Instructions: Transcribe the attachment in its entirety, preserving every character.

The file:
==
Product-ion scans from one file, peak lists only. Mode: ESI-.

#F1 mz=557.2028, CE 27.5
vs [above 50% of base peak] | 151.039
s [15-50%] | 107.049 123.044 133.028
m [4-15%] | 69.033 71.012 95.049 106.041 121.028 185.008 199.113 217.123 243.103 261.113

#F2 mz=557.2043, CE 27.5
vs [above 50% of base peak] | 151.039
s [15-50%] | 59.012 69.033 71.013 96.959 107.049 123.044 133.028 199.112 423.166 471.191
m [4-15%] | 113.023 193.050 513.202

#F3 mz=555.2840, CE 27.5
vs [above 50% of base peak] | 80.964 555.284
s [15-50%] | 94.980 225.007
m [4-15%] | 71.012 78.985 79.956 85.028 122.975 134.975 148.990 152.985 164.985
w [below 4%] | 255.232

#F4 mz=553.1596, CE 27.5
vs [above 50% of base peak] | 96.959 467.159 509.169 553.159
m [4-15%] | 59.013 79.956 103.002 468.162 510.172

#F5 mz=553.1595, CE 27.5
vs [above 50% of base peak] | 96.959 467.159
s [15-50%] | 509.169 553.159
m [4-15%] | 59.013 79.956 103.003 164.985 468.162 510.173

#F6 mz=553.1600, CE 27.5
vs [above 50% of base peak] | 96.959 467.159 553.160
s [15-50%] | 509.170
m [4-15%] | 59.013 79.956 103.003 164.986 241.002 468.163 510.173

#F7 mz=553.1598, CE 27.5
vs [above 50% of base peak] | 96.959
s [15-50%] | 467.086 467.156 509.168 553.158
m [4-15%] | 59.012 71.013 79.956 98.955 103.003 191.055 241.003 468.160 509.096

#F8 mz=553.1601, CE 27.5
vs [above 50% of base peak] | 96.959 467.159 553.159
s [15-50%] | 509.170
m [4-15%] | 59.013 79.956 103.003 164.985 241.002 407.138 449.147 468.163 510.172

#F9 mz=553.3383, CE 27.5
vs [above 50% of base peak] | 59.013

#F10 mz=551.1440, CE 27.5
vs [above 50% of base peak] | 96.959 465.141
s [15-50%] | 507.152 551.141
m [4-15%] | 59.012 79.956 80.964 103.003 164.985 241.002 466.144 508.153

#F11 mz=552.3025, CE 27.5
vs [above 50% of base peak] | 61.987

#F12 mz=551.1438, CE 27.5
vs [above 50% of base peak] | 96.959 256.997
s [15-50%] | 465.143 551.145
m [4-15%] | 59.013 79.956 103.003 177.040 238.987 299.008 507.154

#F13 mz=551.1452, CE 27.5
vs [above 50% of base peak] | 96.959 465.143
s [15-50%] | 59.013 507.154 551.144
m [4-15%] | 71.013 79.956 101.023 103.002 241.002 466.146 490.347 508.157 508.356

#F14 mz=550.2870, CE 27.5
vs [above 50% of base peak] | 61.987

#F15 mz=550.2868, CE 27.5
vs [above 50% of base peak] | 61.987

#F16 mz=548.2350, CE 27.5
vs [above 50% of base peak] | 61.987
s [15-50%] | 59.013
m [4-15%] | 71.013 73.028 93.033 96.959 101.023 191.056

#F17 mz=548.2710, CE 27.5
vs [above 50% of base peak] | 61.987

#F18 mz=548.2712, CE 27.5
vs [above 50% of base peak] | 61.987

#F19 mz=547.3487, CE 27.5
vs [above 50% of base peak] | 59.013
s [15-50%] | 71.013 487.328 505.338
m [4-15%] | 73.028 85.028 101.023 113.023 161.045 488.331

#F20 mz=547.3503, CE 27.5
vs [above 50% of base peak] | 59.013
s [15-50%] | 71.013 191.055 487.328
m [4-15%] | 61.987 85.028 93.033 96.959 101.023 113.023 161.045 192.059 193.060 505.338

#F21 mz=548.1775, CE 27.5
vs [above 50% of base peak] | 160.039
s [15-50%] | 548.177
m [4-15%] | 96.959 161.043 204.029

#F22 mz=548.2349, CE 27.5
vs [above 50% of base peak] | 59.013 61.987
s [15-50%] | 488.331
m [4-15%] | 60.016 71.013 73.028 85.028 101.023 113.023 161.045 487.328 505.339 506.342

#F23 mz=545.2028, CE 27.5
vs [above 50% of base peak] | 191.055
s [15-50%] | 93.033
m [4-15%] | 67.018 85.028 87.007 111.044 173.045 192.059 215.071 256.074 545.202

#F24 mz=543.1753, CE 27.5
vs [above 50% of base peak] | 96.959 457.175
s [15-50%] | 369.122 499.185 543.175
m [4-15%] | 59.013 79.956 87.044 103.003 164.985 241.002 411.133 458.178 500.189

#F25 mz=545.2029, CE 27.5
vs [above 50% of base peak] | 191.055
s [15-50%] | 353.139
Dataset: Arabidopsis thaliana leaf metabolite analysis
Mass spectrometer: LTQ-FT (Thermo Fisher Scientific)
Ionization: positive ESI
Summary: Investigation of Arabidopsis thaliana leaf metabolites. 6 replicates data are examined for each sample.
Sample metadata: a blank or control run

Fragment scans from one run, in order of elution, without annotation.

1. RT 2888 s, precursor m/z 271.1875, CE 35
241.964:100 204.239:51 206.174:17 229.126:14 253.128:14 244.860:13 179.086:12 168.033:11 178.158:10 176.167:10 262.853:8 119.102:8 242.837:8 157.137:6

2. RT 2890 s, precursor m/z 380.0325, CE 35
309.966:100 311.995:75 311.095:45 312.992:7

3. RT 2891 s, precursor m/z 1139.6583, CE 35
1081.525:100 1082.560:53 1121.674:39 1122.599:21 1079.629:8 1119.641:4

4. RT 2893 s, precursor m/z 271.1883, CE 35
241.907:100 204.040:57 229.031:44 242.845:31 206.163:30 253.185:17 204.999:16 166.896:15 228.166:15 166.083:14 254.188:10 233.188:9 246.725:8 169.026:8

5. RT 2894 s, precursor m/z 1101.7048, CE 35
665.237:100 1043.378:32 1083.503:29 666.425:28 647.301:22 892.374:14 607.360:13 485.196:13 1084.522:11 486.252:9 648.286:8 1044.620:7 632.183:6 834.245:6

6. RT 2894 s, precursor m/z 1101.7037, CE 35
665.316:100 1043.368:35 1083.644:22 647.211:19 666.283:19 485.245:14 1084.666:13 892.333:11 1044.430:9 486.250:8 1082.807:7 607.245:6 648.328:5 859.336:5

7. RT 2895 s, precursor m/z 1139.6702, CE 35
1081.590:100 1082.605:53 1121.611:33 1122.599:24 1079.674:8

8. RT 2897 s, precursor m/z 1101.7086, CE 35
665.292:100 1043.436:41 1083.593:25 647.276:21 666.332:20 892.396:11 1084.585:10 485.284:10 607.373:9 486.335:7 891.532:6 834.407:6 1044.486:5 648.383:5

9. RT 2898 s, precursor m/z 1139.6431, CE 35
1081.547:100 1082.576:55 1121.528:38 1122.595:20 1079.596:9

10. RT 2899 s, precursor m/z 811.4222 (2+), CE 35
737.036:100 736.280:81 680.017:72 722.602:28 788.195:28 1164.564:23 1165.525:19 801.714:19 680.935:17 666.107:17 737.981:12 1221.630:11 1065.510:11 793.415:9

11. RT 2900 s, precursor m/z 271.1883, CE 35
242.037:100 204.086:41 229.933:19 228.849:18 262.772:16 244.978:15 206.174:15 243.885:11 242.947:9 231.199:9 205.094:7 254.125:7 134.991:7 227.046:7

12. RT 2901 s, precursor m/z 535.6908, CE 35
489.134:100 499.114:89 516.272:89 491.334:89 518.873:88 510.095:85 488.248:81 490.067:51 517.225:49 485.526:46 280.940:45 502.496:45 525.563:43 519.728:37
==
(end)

Product-ion scans from one file, peak lists only. Mode: ESI-.

#F1 mz=557.2028, CE 27.5
vs [above 50% of base peak] | 151.039
s [15-50%] | 107.049 123.044 133.028
m [4-15%] | 69.033 71.012 95.049 106.041 121.028 185.008 199.113 217.123 243.103 261.113

#F2 mz=557.2043, CE 27.5
vs [above 50% of base peak] | 151.039
s [15-50%] | 59.012 69.033 71.013 96.959 107.049 123.044 133.028 199.112 423.166 471.191
m [4-15%] | 113.023 193.050 513.202

#F3 mz=555.2840, CE 27.5
vs [above 50% of base peak] | 80.964 555.284
s [15-50%] | 94.980 225.007
m [4-15%] | 71.012 78.985 79.956 85.028 122.975 134.975 148.990 152.985 164.985
w [below 4%] | 255.232

#F4 mz=553.1596, CE 27.5
vs [above 50% of base peak] | 96.959 467.159 509.169 553.159
m [4-15%] | 59.013 79.956 103.002 468.162 510.172

#F5 mz=553.1595, CE 27.5
vs [above 50% of base peak] | 96.959 467.159
s [15-50%] | 509.169 553.159
m [4-15%] | 59.013 79.956 103.003 164.985 468.162 510.173

#F6 mz=553.1600, CE 27.5
vs [above 50% of base peak] | 96.959 467.159 553.160
s [15-50%] | 509.170
m [4-15%] | 59.013 79.956 103.003 164.986 241.002 468.163 510.173

#F7 mz=553.1598, CE 27.5
vs [above 50% of base peak] | 96.959
s [15-50%] | 467.086 467.156 509.168 553.158
m [4-15%] | 59.012 71.013 79.956 98.955 103.003 191.055 241.003 468.160 509.096

#F8 mz=553.1601, CE 27.5
vs [above 50% of base peak] | 96.959 467.159 553.159
s [15-50%] | 509.170
m [4-15%] | 59.013 79.956 103.003 164.985 241.002 407.138 449.147 468.163 510.172

#F9 mz=553.3383, CE 27.5
vs [above 50% of base peak] | 59.013

#F10 mz=551.1440, CE 27.5
vs [above 50% of base peak] | 96.959 465.141
s [15-50%] | 507.152 551.141
m [4-15%] | 59.012 79.956 80.964 103.003 164.985 241.002 466.144 508.153

#F11 mz=552.3025, CE 27.5
vs [above 50% of base peak] | 61.987

#F12 mz=551.1438, CE 27.5
vs [above 50% of base peak] | 96.959 256.997
s [15-50%] | 465.143 551.145
m [4-15%] | 59.013 79.956 103.003 177.040 238.987 299.008 507.154

#F13 mz=551.1452, CE 27.5
vs [above 50% of base peak] | 96.959 465.143
s [15-50%] | 59.013 507.154 551.144
m [4-15%] | 71.013 79.956 101.023 103.002 241.002 466.146 490.347 508.157 508.356

#F14 mz=550.2870, CE 27.5
vs [above 50% of base peak] | 61.987

#F15 mz=550.2868, CE 27.5
vs [above 50% of base peak] | 61.987

#F16 mz=548.2350, CE 27.5
vs [above 50% of base peak] | 61.987
s [15-50%] | 59.013
m [4-15%] | 71.013 73.028 93.033 96.959 101.023 191.056

#F17 mz=548.2710, CE 27.5
vs [above 50% of base peak] | 61.987

#F18 mz=548.2712, CE 27.5
vs [above 50% of base peak] | 61.987

#F19 mz=547.3487, CE 27.5
vs [above 50% of base peak] | 59.013
s [15-50%] | 71.013 487.328 505.338
m [4-15%] | 73.028 85.028 101.023 113.023 161.045 488.331

#F20 mz=547.3503, CE 27.5
vs [above 50% of base peak] | 59.013
s [15-50%] | 71.013 191.055 487.328
m [4-15%] | 61.987 85.028 93.033 96.959 101.023 113.023 161.045 192.059 193.060 505.338

#F21 mz=548.1775, CE 27.5
vs [above 50% of base peak] | 160.039
s [15-50%] | 548.177
m [4-15%] | 96.959 161.043 204.029

#F22 mz=548.2349, CE 27.5
vs [above 50% of base peak] | 59.013 61.987
s [15-50%] | 488.331
m [4-15%] | 60.016 71.013 73.028 85.028 101.023 113.023 161.045 487.328 505.339 506.342

#F23 mz=545.2028, CE 27.5
vs [above 50% of base peak] | 191.055
s [15-50%] | 93.033
m [4-15%] | 67.018 85.028 87.007 111.044 173.045 192.059 215.071 256.074 545.202

#F24 mz=543.1753, CE 27.5
vs [above 50% of base peak] | 96.959 457.175
s [15-50%] | 369.122 499.185 543.175
m [4-15%] | 59.013 79.956 87.044 103.003 164.985 241.002 411.133 458.178 500.189

#F25 mz=545.2029, CE 27.5
vs [above 50% of base peak] | 191.055
s [15-50%] | 353.139
Dataset: Arabidopsis thaliana leaf metabolite analysis
Mass spectrometer: LTQ-FT (Thermo Fisher Scientific)
Ionization: positive ESI
Summary: Investigation of Arabidopsis thaliana leaf metabolites. 6 replicates data are examined for each sample.
Sample metadata: a blank or control run

Fragment scans from one run, in order of elution, without annotation.

1. RT 2888 s, precursor m/z 271.1875, CE 35
241.964:100 204.239:51 206.174:17 229.126:14 253.128:14 244.860:13 179.086:12 168.033:11 178.158:10 176.167:10 262.853:8 119.102:8 242.837:8 157.137:6

2. RT 2890 s, precursor m/z 380.0325, CE 35
309.966:100 311.995:75 311.095:45 312.992:7

3. RT 2891 s, precursor m/z 1139.6583, CE 35
1081.525:100 1082.560:53 1121.674:39 1122.599:21 1079.629:8 1119.641:4

4. RT 2893 s, precursor m/z 271.1883, CE 35
241.907:100 204.040:57 229.031:44 242.845:31 206.163:30 253.185:17 204.999:16 166.896:15 228.166:15 166.083:14 254.188:10 233.188:9 246.725:8 169.026:8

5. RT 2894 s, precursor m/z 1101.7048, CE 35
665.237:100 1043.378:32 1083.503:29 666.425:28 647.301:22 892.374:14 607.360:13 485.196:13 1084.522:11 486.252:9 648.286:8 1044.620:7 632.183:6 834.245:6

6. RT 2894 s, precursor m/z 1101.7037, CE 35
665.316:100 1043.368:35 1083.644:22 647.211:19 666.283:19 485.245:14 1084.666:13 892.333:11 1044.430:9 486.250:8 1082.807:7 607.245:6 648.328:5 859.336:5

7. RT 2895 s, precursor m/z 1139.6702, CE 35
1081.590:100 1082.605:53 1121.611:33 1122.599:24 1079.674:8

8. RT 2897 s, precursor m/z 1101.7086, CE 35
665.292:100 1043.436:41 1083.593:25 647.276:21 666.332:20 892.396:11 1084.585:10 485.284:10 607.373:9 486.335:7 891.532:6 834.407:6 1044.486:5 648.383:5

9. RT 2898 s, precursor m/z 1139.6431, CE 35
1081.547:100 1082.576:55 1121.528:38 1122.595:20 1079.596:9

10. RT 2899 s, precursor m/z 811.4222 (2+), CE 35
737.036:100 736.280:81 680.017:72 722.602:28 788.195:28 1164.564:23 1165.525:19 801.714:19 680.935:17 666.107:17 737.981:12 1221.630:11 1065.510:11 793.415:9

11. RT 2900 s, precursor m/z 271.1883, CE 35
242.037:100 204.086:41 229.933:19 228.849:18 262.772:16 244.978:15 206.174:15 243.885:11 242.947:9 231.199:9 205.094:7 254.125:7 134.991:7 227.046:7

12. RT 2901 s, precursor m/z 535.6908, CE 35
489.134:100 499.114:89 516.272:89 491.334:89 518.873:88 510.095:85 488.248:81 490.067:51 517.225:49 485.526:46 280.940:45 502.496:45 525.563:43 519.728:37